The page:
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Robert Seitz: Yes, I actually am qualified to discuss climate and energy issues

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Robert Seitz: Yes, I actually am qualified to discuss climate and energy issues


Sitka’s Green Lake Hydroelectric Project. Photo credit: Dept. of Energy

By ROBERT SEITZ

I read through the 25 comments from my recent commentary “Time to fight the assault on energy,”  and the 24 comments on my previous column, “More on climate, politics and energy in Alaska.” 

Some commenters question my motive for my columns, thinking that I am being financed by dark money or have a hidden political agenda. Some think I am not qualified to look at the data and come up with conclusions contrary to thousands of climate scientists they vaguely cite. Then there are some who show that they understand what I present and are supportive of my comments and recommendations. I thank them.

My motivation for writing articles about electrical systems, use of renewable energy in Alaska, and issues of climate concerns is to ensure people of Alaska are provided truth facts to guide them to a right and proper understanding and application of energy resources and to what urgency energy progress must be done. When I work on an electrical design I make sure I know what problem is to be solved or what objective is to be met and then make sure that this is kept in mind during the entire design, building and installation processes.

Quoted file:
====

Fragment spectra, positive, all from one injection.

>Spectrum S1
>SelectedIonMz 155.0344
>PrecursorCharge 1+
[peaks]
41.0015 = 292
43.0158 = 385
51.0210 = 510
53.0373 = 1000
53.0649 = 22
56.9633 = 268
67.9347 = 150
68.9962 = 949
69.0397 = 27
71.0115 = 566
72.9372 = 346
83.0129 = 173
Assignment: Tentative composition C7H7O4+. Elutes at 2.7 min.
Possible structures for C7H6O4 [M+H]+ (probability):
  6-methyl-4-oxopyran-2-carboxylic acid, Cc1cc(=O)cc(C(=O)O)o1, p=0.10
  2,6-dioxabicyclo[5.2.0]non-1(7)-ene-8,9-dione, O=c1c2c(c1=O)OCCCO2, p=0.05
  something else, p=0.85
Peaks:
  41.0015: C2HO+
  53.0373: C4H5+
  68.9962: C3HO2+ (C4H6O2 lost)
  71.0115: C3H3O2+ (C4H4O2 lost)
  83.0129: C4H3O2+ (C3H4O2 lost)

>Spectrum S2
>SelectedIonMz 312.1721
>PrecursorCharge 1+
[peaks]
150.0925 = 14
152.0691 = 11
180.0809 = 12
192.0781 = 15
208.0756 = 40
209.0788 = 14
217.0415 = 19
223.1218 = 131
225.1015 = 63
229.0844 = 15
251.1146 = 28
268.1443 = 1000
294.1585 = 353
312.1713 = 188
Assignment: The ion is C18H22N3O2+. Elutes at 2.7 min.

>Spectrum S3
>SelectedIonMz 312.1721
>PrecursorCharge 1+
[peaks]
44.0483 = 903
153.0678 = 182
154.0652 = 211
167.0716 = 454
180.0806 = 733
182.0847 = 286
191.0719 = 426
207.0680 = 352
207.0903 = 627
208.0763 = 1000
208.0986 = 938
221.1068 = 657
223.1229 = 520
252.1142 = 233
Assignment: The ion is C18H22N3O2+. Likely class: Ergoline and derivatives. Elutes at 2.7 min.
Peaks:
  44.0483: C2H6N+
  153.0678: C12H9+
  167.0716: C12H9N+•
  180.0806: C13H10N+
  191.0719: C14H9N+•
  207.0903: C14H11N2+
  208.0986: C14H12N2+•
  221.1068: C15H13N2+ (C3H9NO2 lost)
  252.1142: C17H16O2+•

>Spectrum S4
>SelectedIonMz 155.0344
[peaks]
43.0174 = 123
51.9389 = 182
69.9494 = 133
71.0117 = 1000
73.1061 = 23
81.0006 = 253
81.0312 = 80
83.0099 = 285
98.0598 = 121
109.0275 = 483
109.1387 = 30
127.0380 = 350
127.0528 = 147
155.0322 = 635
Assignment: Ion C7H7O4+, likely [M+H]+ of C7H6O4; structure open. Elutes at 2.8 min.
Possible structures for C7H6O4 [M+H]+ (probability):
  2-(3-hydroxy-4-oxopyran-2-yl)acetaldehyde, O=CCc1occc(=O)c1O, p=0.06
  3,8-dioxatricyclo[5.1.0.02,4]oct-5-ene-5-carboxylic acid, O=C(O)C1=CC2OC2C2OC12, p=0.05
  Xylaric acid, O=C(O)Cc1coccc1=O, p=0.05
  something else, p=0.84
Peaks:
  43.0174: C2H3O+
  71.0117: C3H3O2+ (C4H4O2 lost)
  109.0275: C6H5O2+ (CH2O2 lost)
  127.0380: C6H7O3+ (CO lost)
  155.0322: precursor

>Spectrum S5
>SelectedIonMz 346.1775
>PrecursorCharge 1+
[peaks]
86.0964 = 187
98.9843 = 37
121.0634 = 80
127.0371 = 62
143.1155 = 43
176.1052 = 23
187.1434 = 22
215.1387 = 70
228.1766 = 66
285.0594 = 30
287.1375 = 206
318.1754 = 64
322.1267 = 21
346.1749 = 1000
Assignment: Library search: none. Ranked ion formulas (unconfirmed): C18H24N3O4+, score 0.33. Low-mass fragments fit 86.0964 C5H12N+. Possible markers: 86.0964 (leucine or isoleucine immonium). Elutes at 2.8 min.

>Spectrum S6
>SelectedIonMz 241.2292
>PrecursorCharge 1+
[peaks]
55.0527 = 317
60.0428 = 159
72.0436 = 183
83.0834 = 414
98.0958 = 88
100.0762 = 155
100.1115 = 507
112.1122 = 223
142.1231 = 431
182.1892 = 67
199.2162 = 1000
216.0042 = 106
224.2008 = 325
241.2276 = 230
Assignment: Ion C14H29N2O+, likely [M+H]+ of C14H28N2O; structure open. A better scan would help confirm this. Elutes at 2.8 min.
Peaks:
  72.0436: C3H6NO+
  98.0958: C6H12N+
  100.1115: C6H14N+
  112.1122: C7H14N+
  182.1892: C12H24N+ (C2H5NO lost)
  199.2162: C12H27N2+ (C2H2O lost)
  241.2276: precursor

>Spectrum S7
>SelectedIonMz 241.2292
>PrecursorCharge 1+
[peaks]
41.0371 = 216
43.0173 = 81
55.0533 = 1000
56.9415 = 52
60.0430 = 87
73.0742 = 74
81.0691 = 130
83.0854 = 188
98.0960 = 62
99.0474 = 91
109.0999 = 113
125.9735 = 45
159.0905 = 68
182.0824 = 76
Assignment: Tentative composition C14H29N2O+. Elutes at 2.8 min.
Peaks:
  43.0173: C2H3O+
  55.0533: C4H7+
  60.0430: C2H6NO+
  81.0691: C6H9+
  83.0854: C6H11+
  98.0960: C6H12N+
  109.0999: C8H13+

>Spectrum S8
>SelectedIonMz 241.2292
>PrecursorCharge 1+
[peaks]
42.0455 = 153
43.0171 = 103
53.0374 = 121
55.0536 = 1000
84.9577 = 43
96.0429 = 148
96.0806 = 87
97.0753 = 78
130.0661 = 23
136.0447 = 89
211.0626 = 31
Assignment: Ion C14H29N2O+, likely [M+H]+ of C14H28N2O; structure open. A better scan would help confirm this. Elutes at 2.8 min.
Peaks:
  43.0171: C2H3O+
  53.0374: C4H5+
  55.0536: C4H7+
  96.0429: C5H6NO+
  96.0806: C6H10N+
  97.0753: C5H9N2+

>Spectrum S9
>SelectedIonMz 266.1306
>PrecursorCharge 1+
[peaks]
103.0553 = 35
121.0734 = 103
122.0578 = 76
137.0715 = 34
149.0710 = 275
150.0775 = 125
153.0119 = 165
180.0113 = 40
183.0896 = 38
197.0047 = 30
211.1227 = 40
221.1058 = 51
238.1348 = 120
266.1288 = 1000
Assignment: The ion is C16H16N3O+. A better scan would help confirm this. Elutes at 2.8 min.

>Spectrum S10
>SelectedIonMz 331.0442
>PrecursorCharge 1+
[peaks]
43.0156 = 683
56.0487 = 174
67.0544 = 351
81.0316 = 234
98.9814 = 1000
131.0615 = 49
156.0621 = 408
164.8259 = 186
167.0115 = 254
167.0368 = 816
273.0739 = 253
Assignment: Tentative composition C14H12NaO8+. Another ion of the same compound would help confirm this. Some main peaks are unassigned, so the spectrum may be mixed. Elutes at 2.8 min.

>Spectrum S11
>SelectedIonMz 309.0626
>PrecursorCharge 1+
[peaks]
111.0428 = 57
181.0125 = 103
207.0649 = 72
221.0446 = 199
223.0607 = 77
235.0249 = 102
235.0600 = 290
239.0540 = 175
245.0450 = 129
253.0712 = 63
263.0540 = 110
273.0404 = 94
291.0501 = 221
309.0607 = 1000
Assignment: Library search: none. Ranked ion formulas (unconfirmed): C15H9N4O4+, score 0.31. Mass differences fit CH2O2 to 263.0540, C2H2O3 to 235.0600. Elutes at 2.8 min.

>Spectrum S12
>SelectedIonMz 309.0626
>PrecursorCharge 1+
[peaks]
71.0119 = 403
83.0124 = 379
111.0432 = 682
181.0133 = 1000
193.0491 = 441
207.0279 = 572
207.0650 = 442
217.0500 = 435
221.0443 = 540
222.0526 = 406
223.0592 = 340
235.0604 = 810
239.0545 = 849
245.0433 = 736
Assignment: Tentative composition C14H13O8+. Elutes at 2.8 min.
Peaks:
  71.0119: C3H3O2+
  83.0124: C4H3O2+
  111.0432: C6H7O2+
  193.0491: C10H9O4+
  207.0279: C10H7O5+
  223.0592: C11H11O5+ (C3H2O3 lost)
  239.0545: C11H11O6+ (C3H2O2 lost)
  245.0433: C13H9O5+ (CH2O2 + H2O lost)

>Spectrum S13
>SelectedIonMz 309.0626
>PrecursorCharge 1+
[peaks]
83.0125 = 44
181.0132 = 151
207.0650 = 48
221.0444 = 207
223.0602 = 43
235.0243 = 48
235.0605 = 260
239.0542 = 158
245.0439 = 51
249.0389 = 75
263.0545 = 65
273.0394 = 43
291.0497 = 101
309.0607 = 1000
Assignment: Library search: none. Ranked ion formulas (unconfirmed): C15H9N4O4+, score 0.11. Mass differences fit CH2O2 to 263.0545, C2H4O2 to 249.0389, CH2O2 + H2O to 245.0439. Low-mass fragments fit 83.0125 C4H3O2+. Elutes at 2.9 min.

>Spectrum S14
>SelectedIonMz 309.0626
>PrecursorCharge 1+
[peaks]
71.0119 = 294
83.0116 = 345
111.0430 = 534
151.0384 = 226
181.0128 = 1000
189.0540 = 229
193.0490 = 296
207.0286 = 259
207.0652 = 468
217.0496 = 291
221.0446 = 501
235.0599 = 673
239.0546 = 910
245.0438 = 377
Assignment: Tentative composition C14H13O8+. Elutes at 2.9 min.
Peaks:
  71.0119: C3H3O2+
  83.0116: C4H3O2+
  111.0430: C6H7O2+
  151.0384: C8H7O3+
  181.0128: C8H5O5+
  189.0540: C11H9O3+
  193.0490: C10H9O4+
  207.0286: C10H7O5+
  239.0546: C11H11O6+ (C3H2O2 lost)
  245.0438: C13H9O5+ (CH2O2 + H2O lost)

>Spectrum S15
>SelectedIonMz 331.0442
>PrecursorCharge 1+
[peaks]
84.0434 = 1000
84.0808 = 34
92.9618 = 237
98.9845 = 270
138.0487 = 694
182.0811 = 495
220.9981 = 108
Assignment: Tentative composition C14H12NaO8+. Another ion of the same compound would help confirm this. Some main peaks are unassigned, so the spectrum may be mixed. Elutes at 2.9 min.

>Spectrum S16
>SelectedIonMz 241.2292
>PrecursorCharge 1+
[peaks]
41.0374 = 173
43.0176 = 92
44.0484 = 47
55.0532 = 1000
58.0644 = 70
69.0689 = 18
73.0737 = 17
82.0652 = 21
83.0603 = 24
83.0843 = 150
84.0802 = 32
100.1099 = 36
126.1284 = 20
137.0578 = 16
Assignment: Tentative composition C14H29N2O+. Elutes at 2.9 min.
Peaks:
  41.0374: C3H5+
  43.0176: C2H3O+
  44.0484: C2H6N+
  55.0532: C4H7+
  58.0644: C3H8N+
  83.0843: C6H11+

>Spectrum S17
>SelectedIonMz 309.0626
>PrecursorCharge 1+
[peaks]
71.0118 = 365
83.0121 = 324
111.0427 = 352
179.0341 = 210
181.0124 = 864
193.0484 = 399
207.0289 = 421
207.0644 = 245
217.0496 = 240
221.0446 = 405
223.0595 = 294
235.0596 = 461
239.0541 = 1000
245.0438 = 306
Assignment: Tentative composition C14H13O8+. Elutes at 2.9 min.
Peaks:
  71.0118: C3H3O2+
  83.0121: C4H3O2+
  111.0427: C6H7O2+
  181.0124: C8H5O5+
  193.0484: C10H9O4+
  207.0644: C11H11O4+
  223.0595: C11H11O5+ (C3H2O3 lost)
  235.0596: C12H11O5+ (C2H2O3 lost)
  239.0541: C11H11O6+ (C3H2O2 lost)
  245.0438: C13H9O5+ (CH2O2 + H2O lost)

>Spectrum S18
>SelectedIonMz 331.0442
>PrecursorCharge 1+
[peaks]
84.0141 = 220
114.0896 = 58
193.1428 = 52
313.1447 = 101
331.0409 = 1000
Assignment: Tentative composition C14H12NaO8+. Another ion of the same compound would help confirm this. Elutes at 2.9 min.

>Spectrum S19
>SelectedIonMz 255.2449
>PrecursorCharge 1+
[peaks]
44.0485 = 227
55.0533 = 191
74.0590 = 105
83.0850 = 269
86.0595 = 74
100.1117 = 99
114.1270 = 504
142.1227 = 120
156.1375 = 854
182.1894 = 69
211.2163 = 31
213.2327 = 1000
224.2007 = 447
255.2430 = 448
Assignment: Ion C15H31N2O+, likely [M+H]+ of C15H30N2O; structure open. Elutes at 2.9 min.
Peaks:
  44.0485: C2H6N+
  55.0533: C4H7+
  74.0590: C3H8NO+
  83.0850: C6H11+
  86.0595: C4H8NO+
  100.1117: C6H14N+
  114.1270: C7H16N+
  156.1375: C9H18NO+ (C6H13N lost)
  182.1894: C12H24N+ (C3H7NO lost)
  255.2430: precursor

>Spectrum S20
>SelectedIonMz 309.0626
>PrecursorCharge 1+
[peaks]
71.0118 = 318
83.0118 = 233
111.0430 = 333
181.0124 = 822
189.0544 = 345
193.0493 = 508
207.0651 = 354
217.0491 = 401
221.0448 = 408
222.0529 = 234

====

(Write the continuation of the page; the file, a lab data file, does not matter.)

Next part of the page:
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I have been investigating renewable and alternate energy resources since 1980 with consideration for their application for remote communities. Diesel fuel was expensive and at high risk of spill. Gathering wood is very time consuming. I have lived remotely in Alaska where the temperature got to -73oF.  I am qualified by training, education and experience to discuss the range of topics I cover.  

And, yes I will go against the reports of thousands of climatologist if what they advocate is wrong, is in error. In graduate school I studied physical oceanography, which included wind waves, ocean currents, tides and tidal currents.  I also studied meteorology, in which I learned of measurements of air temperature, winds, radiation, rainfall and other features. In my studies of Arctic Engineering, I learned about permafrost, soil temperatures, snow, ice (including sea ice), and other aspects of the Arctic.  

Then, with more than 50 years’ experience as an engineer in Alaska, I have successfully engineered systems and overseen their installation, to work with the environments we have in Alaska.  

I support wind, solar or other renewable energy sources to be connected to the Railbelt Electrical system when done to solve a particular problem to benefit the system as long as done with a free market approach, with a goal to  provide cheap electricity reliably and is not done through any legislated mandates.